Ahead of a pair of congressional hearings, farm groups and agribusiness interests appealed Tuesday to President Donald Trump to give the Chinese time to fulfill their promises to increase purchases of U.S. agricultural commodities and not pull the plug on the "phase one" agreement signed in January.

"As you know, the U.S.-China Phase One Trade Agreement is critical to both the near- and longer-term success and growth of American agriculture—and the millions of American jobs the agricultural sector sustains," more than 190 organizations and companies say in a 13-page letter to the White House that details the benefits and status of the agreement for various commodities. 

“While the current pace of U.S. agricultural exports to China is below the pace needed to meet the Phase One goals, American farmers, ranchers, and rural communities remain optimistic that the purchases under this agreement will accelerate and be fulfilled by China, and that as a result, the American agriculture sector will enjoy important market opportunities.”

The letter goes on to say that ditching the agreement would hurt the already ailing farm sector, much of which is still reeling from losses due to the COVID-19 pandemic. 

"Today, the world grain and oilseed market is experiencing the greatest oversupply of production since the 1980s, and the United States is facing increasing competition from foreign sources. The U.S.-China Phase One Trade Agreement will act as foundation for prosperity of the U.S. agriculture sector. At this especially challenging time, rural America needs one of its greatest potential export markets for food and agricultural products," the letter says.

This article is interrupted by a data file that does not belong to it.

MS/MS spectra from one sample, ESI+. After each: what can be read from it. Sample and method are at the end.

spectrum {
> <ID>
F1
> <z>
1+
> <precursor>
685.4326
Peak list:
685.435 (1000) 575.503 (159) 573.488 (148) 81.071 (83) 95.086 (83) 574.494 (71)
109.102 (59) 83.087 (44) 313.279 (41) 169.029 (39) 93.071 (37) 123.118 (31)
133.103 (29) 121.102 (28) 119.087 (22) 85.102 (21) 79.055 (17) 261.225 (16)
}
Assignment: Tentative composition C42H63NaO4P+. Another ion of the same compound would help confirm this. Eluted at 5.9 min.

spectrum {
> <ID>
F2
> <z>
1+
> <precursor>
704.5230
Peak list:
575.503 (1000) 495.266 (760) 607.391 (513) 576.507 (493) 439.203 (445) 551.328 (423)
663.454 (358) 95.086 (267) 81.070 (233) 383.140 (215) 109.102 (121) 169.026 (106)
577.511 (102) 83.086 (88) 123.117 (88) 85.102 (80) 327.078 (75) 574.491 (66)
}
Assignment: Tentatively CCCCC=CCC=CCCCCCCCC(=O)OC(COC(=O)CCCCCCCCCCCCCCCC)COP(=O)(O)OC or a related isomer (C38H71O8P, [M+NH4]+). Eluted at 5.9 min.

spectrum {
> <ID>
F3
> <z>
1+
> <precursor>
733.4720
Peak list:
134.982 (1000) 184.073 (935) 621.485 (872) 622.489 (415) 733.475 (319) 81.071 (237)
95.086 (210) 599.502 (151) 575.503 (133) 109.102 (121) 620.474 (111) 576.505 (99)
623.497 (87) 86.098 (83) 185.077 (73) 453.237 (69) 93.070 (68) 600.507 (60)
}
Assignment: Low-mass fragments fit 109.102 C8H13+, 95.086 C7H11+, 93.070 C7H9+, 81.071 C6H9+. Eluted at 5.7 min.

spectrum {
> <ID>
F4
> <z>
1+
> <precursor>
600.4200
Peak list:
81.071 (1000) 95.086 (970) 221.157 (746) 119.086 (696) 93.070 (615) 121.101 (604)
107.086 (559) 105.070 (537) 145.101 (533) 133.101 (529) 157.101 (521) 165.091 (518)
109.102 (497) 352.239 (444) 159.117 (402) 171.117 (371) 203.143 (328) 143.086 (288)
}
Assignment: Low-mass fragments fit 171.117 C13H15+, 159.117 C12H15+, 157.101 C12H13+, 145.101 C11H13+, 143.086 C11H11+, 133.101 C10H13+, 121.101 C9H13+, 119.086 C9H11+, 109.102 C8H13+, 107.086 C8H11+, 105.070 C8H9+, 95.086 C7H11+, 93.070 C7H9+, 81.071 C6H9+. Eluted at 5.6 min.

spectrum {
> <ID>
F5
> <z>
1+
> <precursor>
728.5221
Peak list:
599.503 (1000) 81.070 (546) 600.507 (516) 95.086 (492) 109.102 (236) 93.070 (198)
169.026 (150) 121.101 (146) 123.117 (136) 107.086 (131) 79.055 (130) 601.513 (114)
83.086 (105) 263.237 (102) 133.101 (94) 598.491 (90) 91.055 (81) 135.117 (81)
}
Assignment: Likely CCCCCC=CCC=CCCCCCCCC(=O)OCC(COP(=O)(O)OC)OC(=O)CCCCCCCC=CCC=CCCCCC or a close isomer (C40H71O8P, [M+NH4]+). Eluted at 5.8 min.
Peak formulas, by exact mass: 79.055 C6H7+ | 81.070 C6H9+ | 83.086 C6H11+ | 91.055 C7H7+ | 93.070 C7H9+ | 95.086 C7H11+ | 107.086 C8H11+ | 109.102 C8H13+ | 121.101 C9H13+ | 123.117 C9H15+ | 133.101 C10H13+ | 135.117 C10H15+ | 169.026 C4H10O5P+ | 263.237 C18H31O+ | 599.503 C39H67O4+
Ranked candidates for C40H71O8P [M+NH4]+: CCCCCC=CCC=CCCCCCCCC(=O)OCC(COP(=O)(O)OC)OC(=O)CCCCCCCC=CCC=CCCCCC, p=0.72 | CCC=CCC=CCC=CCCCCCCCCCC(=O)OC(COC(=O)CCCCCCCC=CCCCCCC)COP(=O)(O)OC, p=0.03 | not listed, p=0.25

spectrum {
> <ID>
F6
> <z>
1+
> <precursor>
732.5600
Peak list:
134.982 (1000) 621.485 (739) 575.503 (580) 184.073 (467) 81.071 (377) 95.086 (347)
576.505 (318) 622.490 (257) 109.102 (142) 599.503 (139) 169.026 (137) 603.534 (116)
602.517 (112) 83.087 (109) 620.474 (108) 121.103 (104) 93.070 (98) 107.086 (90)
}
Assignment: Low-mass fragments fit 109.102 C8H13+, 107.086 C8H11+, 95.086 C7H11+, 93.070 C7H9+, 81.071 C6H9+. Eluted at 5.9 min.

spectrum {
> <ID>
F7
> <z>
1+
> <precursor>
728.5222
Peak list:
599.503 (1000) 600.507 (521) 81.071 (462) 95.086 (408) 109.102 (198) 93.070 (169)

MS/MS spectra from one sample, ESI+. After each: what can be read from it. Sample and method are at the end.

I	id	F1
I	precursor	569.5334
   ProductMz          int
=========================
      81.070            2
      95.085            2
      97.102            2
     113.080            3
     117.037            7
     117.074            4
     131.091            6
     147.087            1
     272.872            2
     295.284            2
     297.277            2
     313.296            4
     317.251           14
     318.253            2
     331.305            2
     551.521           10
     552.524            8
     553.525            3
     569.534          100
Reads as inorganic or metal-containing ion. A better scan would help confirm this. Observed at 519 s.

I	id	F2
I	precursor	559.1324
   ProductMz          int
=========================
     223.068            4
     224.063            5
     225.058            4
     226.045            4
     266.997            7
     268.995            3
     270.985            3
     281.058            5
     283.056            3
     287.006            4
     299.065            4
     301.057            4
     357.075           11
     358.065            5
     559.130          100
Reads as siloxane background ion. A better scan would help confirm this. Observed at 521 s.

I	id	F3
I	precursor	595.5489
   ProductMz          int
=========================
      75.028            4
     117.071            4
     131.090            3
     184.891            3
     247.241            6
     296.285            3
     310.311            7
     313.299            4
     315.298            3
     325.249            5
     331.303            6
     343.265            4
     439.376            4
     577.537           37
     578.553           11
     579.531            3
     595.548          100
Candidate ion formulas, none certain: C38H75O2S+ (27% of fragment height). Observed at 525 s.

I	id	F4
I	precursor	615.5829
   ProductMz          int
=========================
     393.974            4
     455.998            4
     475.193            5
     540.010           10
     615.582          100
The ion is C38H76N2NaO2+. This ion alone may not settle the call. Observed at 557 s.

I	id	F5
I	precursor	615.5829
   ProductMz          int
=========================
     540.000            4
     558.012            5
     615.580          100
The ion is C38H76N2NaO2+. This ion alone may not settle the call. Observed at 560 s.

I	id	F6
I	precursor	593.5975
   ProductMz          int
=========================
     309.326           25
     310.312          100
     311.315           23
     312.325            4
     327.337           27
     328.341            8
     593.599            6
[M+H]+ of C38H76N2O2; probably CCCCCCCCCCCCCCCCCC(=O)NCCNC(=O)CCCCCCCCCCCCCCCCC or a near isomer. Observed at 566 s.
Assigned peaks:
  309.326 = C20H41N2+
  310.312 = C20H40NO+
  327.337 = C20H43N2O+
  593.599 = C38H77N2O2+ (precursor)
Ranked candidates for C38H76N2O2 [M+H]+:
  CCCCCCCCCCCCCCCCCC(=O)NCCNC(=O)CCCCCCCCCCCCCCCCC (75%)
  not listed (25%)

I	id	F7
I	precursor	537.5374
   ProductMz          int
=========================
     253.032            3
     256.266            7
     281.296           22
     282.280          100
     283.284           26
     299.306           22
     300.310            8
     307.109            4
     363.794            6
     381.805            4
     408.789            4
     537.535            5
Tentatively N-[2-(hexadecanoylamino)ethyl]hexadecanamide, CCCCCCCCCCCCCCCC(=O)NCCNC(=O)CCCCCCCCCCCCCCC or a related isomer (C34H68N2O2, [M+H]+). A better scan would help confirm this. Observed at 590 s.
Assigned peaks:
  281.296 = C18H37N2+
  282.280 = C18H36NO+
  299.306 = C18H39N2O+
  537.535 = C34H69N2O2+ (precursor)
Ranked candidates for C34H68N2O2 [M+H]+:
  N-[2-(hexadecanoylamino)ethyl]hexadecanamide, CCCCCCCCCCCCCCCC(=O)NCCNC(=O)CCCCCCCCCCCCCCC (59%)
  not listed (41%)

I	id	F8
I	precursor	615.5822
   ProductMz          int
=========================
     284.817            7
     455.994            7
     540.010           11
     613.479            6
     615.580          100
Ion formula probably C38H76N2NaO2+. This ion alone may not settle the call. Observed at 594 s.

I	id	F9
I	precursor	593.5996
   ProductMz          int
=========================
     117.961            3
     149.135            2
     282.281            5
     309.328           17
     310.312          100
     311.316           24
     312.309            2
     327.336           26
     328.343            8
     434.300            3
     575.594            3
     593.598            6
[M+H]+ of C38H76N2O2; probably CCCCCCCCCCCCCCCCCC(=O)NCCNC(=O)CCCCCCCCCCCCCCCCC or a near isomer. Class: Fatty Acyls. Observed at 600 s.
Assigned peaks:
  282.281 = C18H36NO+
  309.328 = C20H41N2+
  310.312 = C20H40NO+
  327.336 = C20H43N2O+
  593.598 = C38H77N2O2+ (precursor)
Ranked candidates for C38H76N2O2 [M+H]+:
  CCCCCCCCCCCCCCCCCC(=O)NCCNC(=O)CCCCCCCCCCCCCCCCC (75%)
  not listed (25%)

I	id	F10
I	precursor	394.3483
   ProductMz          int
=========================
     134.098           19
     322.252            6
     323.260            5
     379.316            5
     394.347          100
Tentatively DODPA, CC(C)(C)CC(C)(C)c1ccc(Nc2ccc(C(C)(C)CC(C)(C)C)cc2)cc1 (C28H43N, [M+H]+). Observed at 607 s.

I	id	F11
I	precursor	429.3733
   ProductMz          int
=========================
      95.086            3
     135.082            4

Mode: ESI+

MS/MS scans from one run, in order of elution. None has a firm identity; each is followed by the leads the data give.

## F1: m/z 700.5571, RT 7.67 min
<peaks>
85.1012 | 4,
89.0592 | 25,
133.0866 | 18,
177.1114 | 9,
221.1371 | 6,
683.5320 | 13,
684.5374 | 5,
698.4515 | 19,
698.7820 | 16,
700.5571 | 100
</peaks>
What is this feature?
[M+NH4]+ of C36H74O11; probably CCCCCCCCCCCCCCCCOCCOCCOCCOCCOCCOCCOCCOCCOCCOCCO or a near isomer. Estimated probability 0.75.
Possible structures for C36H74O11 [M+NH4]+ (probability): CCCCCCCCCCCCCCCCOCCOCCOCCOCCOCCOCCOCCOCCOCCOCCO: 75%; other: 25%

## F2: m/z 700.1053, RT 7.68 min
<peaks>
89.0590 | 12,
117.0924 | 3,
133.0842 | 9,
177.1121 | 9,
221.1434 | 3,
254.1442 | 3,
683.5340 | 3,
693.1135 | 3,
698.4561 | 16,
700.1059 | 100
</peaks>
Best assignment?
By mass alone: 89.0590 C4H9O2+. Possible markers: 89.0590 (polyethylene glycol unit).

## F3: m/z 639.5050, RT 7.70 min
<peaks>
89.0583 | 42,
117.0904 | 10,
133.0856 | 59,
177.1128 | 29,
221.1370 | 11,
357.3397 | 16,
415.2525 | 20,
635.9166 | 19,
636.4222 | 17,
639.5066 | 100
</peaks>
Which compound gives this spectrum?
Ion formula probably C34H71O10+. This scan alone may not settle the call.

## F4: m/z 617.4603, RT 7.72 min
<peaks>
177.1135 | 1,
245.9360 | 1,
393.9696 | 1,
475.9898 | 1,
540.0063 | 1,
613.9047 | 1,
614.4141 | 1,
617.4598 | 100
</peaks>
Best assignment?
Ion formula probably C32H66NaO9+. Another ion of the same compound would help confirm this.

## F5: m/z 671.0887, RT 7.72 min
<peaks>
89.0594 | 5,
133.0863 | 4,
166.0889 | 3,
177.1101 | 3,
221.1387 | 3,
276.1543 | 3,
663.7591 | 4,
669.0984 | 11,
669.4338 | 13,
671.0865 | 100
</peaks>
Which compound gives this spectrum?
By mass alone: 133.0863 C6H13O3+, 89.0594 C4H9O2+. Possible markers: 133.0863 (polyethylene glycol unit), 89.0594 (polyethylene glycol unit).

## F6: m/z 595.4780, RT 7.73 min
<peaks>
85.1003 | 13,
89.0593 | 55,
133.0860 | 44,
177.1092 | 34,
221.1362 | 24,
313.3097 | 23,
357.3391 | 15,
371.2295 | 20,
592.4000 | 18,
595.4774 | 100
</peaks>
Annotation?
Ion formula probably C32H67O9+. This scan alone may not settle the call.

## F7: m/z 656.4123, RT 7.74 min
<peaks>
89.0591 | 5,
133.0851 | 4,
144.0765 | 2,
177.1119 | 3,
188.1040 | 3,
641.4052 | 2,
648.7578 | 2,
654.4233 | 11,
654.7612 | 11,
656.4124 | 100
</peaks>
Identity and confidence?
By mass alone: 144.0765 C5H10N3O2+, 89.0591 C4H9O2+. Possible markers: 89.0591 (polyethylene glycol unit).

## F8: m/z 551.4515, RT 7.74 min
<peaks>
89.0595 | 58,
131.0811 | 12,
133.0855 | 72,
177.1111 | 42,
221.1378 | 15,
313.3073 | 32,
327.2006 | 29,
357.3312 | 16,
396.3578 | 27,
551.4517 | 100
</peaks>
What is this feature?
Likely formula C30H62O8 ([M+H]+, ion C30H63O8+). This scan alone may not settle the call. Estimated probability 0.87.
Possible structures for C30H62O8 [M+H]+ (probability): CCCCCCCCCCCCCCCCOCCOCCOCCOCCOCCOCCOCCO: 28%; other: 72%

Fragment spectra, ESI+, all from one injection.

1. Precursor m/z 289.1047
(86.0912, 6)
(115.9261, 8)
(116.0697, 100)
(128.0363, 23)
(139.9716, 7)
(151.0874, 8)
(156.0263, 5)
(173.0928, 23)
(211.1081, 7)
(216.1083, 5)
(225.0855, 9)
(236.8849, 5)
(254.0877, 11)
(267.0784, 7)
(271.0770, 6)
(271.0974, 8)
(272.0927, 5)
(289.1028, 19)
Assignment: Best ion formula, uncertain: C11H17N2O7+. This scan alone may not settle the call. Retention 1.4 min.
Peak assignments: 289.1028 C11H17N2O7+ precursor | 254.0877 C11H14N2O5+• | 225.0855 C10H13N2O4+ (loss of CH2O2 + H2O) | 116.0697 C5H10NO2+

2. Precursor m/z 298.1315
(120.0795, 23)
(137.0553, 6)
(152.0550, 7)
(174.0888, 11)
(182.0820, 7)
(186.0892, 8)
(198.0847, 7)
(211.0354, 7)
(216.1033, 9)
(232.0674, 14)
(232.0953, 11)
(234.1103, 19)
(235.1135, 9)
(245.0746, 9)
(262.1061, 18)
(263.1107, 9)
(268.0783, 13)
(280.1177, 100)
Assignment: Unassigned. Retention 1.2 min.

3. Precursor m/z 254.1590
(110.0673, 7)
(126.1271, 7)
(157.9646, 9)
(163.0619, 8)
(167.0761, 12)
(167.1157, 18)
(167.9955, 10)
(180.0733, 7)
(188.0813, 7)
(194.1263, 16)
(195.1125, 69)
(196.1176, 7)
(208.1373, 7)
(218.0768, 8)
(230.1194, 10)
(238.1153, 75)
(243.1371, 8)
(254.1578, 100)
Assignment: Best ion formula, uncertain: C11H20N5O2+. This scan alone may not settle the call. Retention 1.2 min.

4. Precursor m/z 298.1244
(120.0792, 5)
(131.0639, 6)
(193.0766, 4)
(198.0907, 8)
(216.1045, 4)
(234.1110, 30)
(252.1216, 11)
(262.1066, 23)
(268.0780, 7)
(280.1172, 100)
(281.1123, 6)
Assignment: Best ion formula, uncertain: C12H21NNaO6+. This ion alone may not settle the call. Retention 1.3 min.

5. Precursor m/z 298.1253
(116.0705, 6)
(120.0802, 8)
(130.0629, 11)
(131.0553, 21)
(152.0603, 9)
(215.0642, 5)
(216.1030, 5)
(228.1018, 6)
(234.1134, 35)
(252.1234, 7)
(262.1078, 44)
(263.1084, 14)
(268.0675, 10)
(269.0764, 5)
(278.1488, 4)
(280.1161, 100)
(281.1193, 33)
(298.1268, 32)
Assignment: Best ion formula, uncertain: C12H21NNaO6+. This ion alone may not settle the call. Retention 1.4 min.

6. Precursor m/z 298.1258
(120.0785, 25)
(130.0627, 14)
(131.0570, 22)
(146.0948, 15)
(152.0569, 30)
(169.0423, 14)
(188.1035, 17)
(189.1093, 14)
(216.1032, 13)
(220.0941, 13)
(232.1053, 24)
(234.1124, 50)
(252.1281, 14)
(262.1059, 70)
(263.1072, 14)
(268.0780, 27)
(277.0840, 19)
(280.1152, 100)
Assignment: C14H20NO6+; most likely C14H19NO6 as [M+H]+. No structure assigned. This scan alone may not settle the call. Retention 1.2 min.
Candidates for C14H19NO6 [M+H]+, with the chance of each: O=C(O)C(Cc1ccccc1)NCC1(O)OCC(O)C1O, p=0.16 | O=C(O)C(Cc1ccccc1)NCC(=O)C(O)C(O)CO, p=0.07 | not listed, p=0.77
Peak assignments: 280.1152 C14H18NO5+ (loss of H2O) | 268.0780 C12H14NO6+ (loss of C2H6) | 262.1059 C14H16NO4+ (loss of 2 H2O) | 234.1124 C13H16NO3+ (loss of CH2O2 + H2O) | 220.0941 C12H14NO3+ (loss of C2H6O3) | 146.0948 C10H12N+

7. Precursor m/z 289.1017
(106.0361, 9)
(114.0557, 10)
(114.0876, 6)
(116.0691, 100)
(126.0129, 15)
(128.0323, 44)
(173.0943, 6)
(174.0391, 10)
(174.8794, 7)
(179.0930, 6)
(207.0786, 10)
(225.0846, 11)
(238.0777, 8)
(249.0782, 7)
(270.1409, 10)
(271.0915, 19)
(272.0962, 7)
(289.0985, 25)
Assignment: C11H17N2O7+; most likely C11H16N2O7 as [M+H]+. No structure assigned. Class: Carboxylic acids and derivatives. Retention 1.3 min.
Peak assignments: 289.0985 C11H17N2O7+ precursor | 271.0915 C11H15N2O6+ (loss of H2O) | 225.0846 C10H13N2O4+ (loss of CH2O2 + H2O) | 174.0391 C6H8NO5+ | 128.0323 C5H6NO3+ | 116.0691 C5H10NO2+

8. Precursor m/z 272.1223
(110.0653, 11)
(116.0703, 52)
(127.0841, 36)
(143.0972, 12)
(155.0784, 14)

U.S. Trade Representative Robert Lighthizer, who is scheduled to testify before the House Ways and Means Committee and Senate Finance Committee on Wednesday, continues to stress that China is coming through with the purchases that it promised and following through with several major reforms that are opening the country to U.S. beef, barley, blueberries and additional dairy products.

Skeptics continue to point to the fact that physical exports of U.S. soybean are lagging, but at the same time Chinese purchase contracts are exploding and importers are buying significant amounts of old and new crop soybeans from U.S. sellers.

The letter notes the soybean shipments: "There are indications of increased imports of U.S. soybeans by Chinese private companies, in addition to state-owned enterprises, which is a welcomed development away from state-managed trade."

Still, Trump continues to express deep frustrations with China’s handling of COVID-19, accusing Beijing of dishonesty and allowing the virus to spread to the U.S. and worldwide. Furthermore, China’s crackdown on freedom in Hong Kong has prompted further ire from Trump.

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During the back-to-back hearings on Wednesday, Lighthizer is likely to point to beef, perhaps one of the biggest beneficiaries of the trade deal, that removed longstanding and outdated restrictions to guard against bovine spongiform encephalopathy. With cattle age restrictions removed, U.S. beef exports to China are poised to make a radical expansion.

“China is the largest importer of beef in the world, bringing in $8.35 billion in 2019 and imports were up 80 percent in the first four months of 2020. U.S. beef accounts for just a small share of the total but with the Phase 1 agreement, there is potential for U.S. beef exports to China to exceed $1.5 billion within the first two years of the agreement.”